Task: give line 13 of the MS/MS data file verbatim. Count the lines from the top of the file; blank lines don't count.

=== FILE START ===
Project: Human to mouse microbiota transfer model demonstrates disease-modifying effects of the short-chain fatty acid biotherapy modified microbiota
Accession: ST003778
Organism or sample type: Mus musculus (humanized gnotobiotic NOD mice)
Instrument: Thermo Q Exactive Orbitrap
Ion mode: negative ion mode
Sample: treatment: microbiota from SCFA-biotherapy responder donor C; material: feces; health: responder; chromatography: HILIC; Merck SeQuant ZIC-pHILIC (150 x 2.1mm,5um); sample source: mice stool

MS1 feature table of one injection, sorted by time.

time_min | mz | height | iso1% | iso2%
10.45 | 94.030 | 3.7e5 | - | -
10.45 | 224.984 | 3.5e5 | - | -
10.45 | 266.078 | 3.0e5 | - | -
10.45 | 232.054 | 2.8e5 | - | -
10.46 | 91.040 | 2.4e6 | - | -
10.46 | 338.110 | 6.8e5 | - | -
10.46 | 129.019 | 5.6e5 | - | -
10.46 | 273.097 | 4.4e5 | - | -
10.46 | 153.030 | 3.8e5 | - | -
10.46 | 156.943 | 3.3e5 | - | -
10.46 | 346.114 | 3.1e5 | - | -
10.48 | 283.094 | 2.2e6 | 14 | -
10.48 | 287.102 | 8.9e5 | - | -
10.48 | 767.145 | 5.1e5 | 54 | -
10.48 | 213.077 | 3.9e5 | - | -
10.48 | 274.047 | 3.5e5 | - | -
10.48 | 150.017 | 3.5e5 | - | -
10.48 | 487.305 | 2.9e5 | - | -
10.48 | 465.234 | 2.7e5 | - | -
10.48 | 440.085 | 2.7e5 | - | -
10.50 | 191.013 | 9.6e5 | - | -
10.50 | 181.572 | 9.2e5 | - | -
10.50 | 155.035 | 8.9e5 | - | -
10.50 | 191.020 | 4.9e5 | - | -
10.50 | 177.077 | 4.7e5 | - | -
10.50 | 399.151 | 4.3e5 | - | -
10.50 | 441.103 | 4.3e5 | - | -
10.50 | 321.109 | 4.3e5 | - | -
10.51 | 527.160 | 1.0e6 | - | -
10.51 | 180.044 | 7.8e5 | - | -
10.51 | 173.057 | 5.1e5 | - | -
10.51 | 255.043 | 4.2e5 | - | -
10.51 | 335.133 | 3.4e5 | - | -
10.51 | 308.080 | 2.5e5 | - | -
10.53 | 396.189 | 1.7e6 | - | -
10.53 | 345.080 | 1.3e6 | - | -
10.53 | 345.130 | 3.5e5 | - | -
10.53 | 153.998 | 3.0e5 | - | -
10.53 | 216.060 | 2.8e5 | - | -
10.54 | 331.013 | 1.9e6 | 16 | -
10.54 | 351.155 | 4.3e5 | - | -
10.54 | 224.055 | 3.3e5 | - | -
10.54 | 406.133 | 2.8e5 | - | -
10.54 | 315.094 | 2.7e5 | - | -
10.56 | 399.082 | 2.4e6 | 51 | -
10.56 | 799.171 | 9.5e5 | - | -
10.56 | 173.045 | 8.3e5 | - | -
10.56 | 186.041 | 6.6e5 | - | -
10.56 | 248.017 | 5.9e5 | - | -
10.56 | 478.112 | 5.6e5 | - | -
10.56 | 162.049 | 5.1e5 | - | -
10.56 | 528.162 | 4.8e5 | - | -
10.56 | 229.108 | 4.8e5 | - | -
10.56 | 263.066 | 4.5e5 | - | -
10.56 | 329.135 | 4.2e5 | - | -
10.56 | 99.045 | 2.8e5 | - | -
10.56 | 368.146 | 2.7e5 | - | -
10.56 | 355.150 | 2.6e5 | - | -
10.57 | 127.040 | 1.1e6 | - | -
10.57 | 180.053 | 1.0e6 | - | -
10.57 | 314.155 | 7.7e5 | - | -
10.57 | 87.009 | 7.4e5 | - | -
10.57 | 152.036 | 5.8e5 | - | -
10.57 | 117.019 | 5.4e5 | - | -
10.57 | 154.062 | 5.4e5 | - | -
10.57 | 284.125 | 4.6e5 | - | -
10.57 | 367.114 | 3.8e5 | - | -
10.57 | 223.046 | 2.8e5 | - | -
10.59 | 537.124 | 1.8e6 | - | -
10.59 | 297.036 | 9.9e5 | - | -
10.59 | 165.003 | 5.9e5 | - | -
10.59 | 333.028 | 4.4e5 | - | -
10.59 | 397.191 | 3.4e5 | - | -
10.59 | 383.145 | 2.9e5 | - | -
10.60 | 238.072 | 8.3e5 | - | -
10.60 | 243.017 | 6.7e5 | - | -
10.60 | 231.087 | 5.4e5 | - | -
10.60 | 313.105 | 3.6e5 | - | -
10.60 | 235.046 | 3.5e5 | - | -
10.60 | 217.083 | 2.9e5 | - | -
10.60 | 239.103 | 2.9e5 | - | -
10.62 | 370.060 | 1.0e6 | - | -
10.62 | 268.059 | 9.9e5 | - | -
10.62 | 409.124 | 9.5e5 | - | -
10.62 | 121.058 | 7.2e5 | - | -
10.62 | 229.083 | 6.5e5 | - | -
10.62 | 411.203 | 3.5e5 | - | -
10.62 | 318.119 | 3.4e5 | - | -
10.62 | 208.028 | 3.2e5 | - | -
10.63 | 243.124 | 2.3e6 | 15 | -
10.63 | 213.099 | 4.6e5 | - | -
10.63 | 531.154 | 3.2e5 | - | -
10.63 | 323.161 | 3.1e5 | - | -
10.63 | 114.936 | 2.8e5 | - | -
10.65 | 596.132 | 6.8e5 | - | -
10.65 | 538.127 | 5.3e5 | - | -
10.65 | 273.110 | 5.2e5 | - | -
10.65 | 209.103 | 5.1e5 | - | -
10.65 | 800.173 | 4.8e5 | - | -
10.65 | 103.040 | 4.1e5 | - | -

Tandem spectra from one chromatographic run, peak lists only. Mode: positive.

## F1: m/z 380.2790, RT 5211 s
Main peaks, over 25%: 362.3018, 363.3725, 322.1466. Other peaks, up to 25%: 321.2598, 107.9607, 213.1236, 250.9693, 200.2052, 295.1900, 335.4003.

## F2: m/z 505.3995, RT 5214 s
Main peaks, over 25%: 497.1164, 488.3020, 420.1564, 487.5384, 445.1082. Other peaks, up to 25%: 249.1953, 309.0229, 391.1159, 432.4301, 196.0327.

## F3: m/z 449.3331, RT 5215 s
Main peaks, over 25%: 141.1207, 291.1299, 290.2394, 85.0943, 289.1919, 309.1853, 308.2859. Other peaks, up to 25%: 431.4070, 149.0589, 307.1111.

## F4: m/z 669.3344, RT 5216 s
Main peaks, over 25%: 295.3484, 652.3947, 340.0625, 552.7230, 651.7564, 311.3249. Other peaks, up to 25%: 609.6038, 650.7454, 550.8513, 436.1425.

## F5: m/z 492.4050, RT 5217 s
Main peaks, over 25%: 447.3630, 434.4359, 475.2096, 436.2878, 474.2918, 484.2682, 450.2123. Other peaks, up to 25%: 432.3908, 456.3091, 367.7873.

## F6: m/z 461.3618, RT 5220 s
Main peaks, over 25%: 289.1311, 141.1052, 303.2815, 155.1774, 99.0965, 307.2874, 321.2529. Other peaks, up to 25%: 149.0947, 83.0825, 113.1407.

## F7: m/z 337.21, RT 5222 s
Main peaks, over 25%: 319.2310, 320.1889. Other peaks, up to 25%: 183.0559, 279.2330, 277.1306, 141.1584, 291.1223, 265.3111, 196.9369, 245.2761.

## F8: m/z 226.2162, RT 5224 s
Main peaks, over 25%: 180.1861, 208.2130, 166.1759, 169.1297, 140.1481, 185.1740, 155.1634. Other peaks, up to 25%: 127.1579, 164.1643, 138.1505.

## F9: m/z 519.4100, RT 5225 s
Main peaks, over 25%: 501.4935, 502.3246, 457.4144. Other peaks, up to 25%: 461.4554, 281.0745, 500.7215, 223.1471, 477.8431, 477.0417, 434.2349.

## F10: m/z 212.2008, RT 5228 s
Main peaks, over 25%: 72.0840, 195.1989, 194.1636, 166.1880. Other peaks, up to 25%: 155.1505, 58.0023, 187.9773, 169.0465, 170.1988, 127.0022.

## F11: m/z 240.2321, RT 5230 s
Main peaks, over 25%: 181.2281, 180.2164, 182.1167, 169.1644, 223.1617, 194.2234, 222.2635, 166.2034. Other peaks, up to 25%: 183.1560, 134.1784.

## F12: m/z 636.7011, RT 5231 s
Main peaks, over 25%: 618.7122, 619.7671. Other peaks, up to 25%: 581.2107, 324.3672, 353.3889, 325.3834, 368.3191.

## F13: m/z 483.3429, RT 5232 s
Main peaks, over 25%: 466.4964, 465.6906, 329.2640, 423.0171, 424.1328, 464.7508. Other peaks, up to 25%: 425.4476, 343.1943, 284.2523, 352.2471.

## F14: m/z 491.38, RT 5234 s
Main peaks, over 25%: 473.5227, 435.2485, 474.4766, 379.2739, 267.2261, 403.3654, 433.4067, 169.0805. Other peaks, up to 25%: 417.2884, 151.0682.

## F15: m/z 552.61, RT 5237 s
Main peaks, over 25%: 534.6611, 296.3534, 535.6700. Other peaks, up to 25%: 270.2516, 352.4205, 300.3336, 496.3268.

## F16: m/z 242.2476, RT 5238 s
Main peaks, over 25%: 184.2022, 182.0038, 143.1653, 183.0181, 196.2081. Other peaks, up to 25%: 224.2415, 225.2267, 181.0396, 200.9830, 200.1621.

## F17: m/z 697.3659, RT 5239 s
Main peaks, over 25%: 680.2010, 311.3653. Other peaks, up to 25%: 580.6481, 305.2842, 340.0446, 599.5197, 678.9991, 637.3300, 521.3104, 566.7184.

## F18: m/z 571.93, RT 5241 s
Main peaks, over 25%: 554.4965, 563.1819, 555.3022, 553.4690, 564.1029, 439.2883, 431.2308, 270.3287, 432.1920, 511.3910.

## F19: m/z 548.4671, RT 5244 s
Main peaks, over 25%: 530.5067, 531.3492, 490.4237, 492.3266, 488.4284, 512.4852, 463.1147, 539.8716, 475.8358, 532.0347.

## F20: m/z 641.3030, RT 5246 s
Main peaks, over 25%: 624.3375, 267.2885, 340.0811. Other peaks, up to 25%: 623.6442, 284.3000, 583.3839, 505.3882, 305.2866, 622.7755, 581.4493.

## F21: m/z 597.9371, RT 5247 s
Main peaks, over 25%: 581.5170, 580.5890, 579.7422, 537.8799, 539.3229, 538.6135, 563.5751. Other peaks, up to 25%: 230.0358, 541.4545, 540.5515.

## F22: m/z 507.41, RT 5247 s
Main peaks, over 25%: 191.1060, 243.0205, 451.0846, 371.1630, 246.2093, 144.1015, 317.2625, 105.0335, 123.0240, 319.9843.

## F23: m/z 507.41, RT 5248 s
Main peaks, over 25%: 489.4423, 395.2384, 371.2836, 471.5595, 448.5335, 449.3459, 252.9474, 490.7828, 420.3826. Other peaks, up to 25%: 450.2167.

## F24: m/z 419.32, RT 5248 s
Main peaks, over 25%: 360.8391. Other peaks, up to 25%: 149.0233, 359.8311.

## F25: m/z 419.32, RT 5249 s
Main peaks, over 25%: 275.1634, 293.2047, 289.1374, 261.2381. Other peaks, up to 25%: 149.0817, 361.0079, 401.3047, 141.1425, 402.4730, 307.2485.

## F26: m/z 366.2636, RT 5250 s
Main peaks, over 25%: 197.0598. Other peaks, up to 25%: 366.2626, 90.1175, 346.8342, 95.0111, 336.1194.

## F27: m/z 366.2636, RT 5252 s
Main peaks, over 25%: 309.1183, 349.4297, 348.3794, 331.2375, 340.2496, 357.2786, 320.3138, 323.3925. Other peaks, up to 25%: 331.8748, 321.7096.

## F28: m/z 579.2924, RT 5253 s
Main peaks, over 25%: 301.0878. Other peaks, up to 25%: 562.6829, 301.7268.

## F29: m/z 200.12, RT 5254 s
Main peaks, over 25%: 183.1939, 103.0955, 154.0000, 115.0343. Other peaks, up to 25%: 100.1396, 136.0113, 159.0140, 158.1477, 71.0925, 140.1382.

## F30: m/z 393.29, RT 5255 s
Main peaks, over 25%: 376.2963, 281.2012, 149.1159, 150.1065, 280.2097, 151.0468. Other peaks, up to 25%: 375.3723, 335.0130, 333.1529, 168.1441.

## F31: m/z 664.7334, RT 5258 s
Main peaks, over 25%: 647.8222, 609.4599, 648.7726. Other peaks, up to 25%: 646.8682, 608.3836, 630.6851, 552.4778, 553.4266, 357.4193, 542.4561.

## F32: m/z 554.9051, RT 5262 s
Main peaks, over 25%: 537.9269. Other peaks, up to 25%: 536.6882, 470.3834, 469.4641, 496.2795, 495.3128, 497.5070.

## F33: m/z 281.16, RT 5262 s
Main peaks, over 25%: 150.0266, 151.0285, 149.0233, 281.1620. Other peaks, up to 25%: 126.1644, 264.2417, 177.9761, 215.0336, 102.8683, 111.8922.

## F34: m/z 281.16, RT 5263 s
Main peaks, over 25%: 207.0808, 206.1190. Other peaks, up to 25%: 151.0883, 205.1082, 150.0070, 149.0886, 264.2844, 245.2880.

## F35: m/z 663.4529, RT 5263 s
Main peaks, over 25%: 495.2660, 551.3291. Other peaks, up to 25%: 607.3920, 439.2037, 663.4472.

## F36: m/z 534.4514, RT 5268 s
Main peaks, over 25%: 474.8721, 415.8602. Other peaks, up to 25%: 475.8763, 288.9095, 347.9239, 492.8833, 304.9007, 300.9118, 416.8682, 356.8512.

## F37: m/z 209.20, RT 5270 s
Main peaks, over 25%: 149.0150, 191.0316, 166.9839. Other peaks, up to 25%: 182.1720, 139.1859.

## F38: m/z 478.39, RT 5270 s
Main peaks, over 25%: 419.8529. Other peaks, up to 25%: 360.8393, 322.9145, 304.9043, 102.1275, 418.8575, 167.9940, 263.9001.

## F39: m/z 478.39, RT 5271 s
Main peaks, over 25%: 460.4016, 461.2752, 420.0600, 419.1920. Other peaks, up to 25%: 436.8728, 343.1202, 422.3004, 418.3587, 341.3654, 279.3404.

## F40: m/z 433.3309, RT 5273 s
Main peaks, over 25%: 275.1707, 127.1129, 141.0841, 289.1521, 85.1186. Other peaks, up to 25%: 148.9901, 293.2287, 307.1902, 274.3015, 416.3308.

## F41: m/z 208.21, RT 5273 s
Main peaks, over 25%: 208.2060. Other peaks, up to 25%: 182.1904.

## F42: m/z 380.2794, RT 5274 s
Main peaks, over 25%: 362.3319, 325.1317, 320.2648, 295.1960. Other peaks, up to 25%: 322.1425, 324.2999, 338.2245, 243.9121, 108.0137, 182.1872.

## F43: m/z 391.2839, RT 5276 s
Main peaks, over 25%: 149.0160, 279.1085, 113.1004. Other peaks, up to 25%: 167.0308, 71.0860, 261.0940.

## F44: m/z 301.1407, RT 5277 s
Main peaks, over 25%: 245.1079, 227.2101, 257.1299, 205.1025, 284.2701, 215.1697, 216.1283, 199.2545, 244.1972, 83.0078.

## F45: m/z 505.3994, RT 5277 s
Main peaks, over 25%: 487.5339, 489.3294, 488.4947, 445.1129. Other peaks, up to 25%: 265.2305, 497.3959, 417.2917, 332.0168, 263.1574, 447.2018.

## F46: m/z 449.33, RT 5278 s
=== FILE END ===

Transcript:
10.46 | 91.040 | 2.4e6 | - | -